created_at2021-11-22 07:01:18.240907
updated_at2021-11-22 07:01:18.240907
descriptionMinimal async cache in Rust with support for key expirations
gcxfd (gcxfd)




Build Status Crates.io

This crate offers a very small cache with asynchronous bindings, allowing it to be used in async Rust contexts (Tokio, async-std, smol, etc.) without blocking the worker thread completely.

It also includes the ability to expire entries in the cache based on their time inside; this is done by spawning a monitor on your async runtime in order to perform cleanup tasks periodically. The eviction algorithm is similar to the one found inside Redis, although keys are not removed on access in order to reduce borrow complexity.

This crate is still a work in progress, so feel free to file any suggestions or improvements and I'll get to them as soon as possible :).

Getting Started

This crate is available on crates.io. The easiest way to use it is to add an entry to your Cargo.toml defining the dependency:

retainer = "0.2"

Basic Usage

The construction of a cache is very simple, and (currently) requires no options. If you need to make use of key expiration, you must ensure to either await a monitor or spawn a monitor on your runtime.

There are many ways to provide an expiration time when inserting into a cache, by making use of several types implementing the Into<CacheExpiration> trait. Below are some examples of types which are available and some of the typical APIs you will find yourself using. This code uses the Tokio runtime, but this crate should be compatible with most of the popular asynchronous runtimes. Currently a small set of tests are run against async-std, smol and Tokio.

use retainer::Cache;
use tokio::time::sleep;

use std::sync::Arc;
use std::time::{Duration, Instant};

async fn main() {
    // construct our cache
    let cache = Arc::new(Cache::new());
    let clone = cache.clone();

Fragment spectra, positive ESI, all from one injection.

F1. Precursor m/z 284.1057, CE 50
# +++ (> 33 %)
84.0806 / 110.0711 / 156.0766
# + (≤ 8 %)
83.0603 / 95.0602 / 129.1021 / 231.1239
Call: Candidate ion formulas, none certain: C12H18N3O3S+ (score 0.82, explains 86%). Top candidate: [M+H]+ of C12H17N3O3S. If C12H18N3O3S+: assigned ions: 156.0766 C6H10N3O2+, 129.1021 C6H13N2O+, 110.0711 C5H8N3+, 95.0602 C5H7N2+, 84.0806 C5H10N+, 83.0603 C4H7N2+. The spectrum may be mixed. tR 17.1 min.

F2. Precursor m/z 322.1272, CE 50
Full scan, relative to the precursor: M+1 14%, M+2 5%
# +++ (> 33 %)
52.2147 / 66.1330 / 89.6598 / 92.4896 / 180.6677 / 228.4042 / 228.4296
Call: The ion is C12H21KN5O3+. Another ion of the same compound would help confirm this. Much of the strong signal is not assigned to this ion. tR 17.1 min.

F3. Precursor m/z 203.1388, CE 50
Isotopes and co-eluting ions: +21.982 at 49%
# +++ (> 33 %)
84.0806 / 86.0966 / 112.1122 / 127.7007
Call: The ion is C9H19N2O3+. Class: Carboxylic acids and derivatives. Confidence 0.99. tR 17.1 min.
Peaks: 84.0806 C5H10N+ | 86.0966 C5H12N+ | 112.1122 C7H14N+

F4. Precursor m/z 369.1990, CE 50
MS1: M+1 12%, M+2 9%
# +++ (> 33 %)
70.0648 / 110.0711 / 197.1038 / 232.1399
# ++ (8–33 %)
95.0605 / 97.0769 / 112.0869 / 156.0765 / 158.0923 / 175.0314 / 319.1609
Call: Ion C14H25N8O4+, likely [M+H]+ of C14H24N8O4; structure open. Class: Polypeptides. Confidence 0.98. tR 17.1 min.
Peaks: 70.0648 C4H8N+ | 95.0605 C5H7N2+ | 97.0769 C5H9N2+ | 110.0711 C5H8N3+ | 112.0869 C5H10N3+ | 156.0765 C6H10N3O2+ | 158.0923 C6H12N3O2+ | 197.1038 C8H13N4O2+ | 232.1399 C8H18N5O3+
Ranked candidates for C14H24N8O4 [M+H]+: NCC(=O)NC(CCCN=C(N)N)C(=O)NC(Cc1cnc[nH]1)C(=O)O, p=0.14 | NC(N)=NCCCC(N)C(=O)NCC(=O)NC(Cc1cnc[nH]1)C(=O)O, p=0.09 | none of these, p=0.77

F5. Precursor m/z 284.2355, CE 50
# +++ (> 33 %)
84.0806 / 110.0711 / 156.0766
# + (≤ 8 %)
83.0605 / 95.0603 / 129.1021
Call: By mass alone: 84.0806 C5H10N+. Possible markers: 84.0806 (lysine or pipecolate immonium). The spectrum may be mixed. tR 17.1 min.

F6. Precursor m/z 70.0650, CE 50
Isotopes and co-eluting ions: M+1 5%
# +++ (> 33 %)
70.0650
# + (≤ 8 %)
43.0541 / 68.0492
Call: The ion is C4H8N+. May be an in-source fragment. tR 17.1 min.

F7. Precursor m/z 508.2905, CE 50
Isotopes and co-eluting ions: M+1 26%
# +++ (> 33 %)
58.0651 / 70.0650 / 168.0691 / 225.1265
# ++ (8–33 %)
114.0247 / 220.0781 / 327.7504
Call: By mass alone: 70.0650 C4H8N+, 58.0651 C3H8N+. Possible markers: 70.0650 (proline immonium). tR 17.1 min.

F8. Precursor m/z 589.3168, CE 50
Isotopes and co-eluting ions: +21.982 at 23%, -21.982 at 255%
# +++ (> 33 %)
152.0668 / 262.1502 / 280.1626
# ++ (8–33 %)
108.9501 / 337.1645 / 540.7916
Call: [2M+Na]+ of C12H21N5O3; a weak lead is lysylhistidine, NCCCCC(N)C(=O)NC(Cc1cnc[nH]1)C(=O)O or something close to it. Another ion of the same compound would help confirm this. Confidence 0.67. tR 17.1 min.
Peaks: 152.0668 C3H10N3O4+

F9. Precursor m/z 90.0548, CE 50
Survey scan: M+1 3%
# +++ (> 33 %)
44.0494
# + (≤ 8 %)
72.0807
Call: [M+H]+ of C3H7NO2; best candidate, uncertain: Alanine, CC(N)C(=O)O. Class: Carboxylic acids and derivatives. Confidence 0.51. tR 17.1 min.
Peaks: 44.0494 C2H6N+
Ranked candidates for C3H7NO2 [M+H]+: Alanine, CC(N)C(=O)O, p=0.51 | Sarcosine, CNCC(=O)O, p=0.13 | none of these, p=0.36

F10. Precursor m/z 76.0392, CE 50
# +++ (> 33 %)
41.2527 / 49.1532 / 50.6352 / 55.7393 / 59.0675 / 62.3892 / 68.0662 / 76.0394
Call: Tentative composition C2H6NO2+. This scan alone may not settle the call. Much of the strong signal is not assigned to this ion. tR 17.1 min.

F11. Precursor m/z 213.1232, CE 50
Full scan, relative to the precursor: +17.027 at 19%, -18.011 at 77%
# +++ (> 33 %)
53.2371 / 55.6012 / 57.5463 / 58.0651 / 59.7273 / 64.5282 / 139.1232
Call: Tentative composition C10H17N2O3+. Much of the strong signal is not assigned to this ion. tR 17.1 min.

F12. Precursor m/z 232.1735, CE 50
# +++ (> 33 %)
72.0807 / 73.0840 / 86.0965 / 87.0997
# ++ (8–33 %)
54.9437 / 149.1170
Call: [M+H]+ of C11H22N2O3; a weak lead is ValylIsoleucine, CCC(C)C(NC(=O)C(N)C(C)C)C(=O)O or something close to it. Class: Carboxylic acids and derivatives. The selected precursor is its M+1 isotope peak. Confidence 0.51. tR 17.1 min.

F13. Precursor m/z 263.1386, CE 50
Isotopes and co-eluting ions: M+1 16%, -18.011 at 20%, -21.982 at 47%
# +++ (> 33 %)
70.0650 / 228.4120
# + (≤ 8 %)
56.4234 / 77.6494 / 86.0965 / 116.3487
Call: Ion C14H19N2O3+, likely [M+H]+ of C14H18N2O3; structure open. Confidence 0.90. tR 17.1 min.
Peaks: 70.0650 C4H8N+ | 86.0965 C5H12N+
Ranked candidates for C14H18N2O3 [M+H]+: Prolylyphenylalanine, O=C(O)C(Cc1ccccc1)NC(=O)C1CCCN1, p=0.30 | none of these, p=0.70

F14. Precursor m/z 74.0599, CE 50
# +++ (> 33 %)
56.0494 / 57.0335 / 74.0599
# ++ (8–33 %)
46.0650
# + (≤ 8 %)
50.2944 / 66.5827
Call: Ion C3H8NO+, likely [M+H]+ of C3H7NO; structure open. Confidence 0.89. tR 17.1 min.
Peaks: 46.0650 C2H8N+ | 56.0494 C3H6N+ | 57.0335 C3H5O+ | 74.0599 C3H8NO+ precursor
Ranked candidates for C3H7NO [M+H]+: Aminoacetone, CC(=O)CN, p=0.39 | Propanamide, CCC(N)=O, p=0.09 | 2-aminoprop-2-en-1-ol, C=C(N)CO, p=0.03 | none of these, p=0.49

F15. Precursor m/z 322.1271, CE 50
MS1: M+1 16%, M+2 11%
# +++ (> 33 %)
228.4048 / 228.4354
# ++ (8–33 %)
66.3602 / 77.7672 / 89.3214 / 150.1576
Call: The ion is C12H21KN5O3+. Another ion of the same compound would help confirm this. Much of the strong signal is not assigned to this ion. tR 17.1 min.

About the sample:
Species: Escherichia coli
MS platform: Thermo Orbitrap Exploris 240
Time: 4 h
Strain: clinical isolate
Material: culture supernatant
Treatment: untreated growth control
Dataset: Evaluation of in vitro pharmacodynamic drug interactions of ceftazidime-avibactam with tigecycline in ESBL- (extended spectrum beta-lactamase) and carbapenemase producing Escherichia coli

// don't forget to monitor your cache to evict entries
    let monitor = tokio::spawn(async move {
        clone.monitor(4, 0.25, Duration::from_secs(3)).await

    // insert using an `Instant` type to specify expiration
    cache.insert("one", 1usize, Instant::now()).await;

    // insert using a `Duration` type to wait before expiration
    cache.insert("two", 2, Duration::from_secs(2)).await;

    // insert using a number of milliseconds
    cache.insert("three", 3, 3500).await;

    // insert using a random number of milliseconds
    cache.insert("four", 4, 3500..5000).await;

    // insert without expiration (i.e. manual removal)
    cache.insert_untracked("five", 5).await;

    // wait until the monitor has run once

    // the first two keys should have been removed

    // the rest should be there still for now

    // wait until the monitor has run again

    // the other two keys should have been removed

    // the key with no expiration should still exist

    // but we should be able to manually remove it

    // and now our cache should be empty

    // shutdown monitor

In the case this example is not kept up to date, you can look for any types which implement the Into<CacheExpiratio> trait in the documentation for a complete list.

Cache Monitoring

All key expiration is done on an interval, carried out when you await the future returned by Cache::monitor. The basis for how this is done has been lifted roughly from the implementation found inside Redis, as it's simple but still works well.

When you call Cache::monitor, you need to provide 3 arguments:

  • sample
  • frequency
  • threshold

Below is a summarization of the flow of eviction, hopefully in a clear way:

  1. Wait until the next tick of frequency.
  2. Take a batch of sample entries from the cache at random.
  3. Check for and remove any expired entries found in the batch.
  4. If more than threshold percent of the entries in the batch were removed, immediately goto #2, else goto #1.

This allows the user to control the aggressiveness of eviction quite effectively, by tweaking the threshold and frequency values. Naturally a cache uses more memory on average the higher your threshold is, so please do keep this in mind.

Cache Logging

As of v0.2, minimal logging is included using the log crate. You can attach any of the compatible logging backends to see what is happening in the cache (particularly the eviction loop) to better gauge your usage and parameters.

Commit count: 64

cargo fmt